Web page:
Soldiers cleared in Beit Hanun probe

2006 shelling which killed 21 civilians found to be due to failure in artillery fire control system.

Beit Hanun 224.88 (photo credit: AP)
Beit Hanun 224.88
(photo credit: AP)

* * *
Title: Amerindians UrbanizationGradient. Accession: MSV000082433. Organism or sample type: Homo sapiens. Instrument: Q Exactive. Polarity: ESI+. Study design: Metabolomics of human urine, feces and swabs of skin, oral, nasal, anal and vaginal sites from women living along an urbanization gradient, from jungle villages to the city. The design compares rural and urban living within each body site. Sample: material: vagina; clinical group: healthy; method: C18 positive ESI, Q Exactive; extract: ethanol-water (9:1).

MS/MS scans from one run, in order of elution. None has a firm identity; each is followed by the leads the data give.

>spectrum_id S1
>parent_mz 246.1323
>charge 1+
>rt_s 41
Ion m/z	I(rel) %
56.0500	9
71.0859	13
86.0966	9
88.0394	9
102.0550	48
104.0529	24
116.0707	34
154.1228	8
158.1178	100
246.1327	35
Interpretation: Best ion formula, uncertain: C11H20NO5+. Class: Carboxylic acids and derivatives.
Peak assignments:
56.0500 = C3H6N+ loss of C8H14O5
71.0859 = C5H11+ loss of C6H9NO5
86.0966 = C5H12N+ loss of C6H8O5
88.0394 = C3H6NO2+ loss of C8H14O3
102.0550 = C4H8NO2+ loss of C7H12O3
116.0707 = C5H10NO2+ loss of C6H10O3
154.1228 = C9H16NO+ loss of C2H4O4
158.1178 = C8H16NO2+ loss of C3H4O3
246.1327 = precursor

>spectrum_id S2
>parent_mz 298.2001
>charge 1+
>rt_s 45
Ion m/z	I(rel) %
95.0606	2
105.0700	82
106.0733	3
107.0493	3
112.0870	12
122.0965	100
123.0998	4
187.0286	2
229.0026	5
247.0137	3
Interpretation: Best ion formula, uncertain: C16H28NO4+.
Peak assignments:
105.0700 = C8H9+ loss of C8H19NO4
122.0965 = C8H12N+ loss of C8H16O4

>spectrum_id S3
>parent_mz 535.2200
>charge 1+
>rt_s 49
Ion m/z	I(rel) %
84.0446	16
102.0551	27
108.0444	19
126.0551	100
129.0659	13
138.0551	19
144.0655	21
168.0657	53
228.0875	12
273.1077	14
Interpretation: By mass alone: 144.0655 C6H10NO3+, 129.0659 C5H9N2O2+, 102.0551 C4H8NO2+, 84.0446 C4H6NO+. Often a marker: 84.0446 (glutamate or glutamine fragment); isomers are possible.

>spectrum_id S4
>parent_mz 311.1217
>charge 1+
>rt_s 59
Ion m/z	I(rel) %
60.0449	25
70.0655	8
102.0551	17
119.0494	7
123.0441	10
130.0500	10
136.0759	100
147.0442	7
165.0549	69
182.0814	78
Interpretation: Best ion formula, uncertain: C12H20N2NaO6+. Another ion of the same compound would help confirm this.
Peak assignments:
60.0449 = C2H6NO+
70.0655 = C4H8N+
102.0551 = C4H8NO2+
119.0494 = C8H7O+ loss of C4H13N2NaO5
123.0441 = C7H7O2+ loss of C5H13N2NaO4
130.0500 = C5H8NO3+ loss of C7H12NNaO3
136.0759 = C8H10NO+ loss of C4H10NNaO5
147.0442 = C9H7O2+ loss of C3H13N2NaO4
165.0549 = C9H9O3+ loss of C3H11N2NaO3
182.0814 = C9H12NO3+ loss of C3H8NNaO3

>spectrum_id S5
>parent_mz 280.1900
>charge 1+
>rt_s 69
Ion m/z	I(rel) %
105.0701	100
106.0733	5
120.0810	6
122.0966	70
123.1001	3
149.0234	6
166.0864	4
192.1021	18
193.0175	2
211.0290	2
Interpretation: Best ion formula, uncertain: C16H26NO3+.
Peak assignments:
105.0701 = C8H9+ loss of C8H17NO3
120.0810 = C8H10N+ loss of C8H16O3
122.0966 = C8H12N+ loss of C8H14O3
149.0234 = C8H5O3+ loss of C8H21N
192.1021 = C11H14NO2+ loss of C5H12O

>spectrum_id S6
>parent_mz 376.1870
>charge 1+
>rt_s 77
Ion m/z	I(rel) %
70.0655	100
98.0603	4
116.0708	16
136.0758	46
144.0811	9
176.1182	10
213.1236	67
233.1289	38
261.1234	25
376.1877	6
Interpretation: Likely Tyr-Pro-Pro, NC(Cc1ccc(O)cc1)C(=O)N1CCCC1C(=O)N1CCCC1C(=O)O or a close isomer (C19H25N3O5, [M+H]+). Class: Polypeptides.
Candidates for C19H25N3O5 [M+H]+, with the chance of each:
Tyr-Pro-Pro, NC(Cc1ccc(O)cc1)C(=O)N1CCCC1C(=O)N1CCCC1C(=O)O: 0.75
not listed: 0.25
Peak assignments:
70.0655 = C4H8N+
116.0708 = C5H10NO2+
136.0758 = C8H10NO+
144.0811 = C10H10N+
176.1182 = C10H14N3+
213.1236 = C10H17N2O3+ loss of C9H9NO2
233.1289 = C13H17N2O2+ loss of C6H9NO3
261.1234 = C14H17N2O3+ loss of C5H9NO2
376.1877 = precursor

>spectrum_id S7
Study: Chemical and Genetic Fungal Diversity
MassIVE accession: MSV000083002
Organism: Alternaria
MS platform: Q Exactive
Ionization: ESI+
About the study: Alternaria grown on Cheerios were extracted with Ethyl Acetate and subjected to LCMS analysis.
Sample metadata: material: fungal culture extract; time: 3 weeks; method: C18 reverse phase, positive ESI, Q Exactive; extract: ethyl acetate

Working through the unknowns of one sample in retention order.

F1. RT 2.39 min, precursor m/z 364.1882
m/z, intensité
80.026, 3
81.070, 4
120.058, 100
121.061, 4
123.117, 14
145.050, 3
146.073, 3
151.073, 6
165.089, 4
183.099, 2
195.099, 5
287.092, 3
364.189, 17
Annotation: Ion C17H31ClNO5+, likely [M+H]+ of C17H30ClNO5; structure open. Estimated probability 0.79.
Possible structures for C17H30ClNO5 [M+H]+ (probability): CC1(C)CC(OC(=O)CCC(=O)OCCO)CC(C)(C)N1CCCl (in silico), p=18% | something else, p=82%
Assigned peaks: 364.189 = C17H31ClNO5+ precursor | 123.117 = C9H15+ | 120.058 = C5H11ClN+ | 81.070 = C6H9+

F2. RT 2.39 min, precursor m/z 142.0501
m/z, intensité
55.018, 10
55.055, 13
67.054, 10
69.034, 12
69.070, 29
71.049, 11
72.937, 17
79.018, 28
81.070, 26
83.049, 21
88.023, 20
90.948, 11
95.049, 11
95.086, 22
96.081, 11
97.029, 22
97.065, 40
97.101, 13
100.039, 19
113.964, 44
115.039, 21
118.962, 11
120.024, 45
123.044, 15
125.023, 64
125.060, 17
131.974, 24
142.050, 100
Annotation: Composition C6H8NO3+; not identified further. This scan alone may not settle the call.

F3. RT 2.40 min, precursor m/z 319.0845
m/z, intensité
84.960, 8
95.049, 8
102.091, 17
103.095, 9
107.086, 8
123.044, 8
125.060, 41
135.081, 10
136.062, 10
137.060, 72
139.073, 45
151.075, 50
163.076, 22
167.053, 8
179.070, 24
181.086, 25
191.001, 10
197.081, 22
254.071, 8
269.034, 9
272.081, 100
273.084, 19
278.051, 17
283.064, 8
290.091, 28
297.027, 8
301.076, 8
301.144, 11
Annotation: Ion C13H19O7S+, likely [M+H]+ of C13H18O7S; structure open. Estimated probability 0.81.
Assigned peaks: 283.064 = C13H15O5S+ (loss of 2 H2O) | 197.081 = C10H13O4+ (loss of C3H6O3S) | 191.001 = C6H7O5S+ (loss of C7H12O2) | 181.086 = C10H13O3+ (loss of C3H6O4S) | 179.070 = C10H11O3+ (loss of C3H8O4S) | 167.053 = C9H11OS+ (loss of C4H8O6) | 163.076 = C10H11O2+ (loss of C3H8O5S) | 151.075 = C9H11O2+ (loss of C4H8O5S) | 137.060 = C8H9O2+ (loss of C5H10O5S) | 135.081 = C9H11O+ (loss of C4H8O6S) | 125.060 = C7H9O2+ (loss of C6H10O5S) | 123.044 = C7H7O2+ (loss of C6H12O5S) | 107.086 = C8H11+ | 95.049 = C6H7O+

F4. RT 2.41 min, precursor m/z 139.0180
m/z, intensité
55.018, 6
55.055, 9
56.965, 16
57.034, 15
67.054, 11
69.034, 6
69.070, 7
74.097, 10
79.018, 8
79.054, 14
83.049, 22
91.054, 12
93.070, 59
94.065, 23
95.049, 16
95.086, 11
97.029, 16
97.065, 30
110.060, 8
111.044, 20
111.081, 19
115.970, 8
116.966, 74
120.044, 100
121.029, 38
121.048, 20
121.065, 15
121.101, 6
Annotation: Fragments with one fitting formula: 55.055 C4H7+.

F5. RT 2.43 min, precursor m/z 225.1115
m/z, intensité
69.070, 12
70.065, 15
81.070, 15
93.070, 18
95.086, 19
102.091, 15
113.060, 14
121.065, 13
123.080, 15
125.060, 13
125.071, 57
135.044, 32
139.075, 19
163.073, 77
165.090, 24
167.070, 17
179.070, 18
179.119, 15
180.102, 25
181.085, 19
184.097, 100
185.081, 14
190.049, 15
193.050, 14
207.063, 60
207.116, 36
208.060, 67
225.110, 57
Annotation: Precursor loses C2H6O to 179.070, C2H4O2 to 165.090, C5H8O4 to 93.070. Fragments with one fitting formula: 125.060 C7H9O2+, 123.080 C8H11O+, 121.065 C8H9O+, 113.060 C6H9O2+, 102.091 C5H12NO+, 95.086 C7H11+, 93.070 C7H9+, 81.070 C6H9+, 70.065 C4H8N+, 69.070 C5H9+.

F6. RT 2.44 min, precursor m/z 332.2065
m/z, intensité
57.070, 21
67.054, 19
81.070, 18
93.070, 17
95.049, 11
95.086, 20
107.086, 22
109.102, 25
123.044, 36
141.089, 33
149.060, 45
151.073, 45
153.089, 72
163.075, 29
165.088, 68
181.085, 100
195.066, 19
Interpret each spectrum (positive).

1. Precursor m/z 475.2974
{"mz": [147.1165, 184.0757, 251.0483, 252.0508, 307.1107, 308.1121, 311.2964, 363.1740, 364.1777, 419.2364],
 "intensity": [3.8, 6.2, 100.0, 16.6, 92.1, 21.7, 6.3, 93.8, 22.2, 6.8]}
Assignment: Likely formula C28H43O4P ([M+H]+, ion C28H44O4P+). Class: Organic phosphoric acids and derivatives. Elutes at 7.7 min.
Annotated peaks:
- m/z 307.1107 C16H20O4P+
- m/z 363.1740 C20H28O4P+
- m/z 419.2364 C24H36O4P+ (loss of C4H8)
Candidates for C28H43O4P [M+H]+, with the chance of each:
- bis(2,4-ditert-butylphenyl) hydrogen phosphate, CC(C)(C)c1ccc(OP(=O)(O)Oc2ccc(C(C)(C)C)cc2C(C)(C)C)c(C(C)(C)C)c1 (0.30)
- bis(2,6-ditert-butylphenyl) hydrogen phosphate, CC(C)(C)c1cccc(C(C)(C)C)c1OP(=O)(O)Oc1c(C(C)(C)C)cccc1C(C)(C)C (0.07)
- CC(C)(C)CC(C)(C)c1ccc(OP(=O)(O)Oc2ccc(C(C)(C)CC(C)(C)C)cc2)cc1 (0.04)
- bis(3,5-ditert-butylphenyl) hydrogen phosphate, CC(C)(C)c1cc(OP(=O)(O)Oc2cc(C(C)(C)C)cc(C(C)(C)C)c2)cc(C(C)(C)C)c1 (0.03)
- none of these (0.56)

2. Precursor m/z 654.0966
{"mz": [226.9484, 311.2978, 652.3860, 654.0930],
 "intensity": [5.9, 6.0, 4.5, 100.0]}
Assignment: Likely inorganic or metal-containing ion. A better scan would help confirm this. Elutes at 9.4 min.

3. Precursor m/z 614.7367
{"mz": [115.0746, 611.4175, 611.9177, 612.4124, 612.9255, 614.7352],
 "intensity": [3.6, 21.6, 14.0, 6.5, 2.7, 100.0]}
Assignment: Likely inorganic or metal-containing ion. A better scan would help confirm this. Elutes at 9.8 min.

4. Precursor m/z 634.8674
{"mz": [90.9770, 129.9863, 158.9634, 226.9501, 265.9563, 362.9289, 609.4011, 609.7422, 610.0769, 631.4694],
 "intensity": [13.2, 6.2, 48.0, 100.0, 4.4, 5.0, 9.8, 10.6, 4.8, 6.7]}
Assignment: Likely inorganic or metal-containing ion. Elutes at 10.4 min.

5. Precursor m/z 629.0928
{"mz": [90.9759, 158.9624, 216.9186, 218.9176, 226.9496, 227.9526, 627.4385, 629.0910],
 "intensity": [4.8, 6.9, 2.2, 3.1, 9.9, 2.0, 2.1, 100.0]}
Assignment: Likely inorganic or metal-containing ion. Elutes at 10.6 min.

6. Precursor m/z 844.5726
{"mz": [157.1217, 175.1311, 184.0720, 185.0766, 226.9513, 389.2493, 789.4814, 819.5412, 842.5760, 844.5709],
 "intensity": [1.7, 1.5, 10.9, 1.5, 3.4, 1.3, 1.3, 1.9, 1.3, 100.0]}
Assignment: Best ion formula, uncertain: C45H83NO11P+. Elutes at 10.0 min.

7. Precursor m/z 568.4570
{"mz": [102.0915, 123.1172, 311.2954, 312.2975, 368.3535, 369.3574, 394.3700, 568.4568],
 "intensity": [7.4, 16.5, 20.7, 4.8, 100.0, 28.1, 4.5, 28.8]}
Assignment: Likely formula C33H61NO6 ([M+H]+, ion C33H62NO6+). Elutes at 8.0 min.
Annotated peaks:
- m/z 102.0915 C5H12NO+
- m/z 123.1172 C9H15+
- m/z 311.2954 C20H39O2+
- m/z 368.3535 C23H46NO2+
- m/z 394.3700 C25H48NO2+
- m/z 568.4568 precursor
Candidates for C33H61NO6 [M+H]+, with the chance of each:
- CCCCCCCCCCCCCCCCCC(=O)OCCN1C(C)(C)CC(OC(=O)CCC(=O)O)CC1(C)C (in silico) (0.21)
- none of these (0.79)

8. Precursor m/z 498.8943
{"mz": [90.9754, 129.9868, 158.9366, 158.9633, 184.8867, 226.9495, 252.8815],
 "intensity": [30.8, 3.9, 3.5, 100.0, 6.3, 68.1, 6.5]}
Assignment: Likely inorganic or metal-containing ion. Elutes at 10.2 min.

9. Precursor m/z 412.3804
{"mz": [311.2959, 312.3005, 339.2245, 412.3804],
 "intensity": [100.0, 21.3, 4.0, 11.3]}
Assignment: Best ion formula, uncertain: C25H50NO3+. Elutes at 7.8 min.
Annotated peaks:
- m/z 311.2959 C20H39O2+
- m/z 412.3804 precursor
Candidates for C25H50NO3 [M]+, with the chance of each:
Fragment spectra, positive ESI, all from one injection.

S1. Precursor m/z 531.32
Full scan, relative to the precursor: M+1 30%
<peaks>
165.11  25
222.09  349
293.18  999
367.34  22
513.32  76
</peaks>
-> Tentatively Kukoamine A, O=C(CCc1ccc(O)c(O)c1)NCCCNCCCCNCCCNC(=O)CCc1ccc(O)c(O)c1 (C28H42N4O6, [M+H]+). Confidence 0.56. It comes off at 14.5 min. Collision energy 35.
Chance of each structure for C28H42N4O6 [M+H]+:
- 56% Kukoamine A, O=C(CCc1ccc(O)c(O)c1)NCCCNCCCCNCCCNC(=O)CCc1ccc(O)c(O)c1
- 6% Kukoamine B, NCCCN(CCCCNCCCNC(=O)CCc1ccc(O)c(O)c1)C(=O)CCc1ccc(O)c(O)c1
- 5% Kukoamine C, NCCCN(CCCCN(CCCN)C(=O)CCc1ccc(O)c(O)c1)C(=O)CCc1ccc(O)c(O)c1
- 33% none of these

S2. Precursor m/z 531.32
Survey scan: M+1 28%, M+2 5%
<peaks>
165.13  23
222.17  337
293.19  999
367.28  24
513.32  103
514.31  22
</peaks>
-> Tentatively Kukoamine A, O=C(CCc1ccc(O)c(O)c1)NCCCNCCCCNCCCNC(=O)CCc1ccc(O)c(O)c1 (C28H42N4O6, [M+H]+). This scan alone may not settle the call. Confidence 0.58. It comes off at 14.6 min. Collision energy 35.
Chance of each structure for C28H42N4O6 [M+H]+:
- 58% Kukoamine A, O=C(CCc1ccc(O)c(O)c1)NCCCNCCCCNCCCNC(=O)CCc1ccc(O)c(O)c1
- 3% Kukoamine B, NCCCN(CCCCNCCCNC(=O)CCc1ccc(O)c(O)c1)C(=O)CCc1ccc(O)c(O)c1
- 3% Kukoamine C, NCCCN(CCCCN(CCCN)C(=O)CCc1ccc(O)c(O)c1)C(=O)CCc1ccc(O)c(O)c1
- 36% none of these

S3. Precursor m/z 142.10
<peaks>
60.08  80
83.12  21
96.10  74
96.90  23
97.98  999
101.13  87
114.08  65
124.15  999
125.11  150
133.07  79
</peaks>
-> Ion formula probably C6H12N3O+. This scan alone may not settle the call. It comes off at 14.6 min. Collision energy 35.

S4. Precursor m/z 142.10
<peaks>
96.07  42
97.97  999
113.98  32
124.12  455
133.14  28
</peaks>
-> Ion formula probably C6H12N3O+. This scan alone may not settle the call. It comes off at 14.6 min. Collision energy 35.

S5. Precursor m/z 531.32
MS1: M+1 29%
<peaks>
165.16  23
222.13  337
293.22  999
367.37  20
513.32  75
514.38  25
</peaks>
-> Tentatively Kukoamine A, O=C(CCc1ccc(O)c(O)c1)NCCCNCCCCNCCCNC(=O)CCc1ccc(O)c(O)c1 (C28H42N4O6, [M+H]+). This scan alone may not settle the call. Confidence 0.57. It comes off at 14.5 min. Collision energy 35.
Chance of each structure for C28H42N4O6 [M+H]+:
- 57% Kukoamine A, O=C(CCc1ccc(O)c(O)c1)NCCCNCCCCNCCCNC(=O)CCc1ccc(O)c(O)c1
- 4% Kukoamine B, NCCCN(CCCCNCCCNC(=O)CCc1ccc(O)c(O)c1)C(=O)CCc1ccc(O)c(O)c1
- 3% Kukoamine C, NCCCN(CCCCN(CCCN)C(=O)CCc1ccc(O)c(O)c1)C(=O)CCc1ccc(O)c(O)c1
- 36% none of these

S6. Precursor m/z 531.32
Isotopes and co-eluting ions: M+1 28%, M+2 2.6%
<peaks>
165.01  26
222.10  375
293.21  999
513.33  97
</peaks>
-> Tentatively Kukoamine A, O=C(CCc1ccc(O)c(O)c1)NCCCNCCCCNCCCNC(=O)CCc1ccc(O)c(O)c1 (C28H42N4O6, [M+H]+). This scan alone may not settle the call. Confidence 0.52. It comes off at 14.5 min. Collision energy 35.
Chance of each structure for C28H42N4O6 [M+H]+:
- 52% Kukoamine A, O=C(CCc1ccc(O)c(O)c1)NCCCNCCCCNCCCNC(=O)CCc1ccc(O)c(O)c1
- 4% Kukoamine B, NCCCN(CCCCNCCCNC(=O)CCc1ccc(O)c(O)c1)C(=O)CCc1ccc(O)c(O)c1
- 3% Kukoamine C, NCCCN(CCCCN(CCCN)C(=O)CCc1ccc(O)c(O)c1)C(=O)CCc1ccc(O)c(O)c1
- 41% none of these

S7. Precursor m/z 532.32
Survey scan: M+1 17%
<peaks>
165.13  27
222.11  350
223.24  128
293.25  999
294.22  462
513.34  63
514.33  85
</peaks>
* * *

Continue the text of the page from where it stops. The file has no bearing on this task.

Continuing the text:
The investigation into the 2006 IDF shelling in Beit Hanun which killed 21 Palestinian civilians concluded Tuesday that the conduct of those involved in the incident was not substantially or severely negligent in a manner that would justify taking legal action against them. The Military Advocate General said that following the incident, the most high ranking commanders and professionals had earned lessons in order to prevent such an event from recurring in the future and that the conclusions had since been implemented in the combat field. The incident occurred on November 8th that year when an IDF shell hit two buildings in the Gaza town. As a result, former Chief of General Staff Lt. Gen. Dan Halutz, appointed a committee, led by former Deputy Head of the Ground Forces Command, Maj. Gen. Meir Califfee, to investigate the circumstances of the incident. Following an extensive and thorough investigation, the Military Advocate General, Brig. Gen. Avichai Mendlblit, decided that the facts regarding the incident, presented by the committee, were detailed and clear, and that consequently there was no need to open a Military Police investigation on the matter. It was also decided that no legal action is to be taken against any military official regarding this incident. The investigation found that the decision to fire artillery at launching sites in the area near Beit Hanun, from which Kassam rockets were fired at Israel previously, was carried out following credible and specific intelligence information, indicating the intention of the terrorist organizations to fire rockets from this area. The fire, aimed at one of the targets located over 450 meters away from the town's borders, in fact hit two residential buildings and caused the death and injury of the Palestinians. The conclusions of the inquiry showed that the civilian deaths and casualties were not intentional and was directly due to a rare and severe failure in the artillery fire control system operated at the time of the incident. This failure caused incorrect range-findings that lead, unknowingly, to fire at a different target then planned initially, the investigation found. It said this failure was discovered in an inquiry conducted following the incident, which showed that the failure was indeed an extremely rare malfunction that even the designated technicians of the control system had not encountered in the past.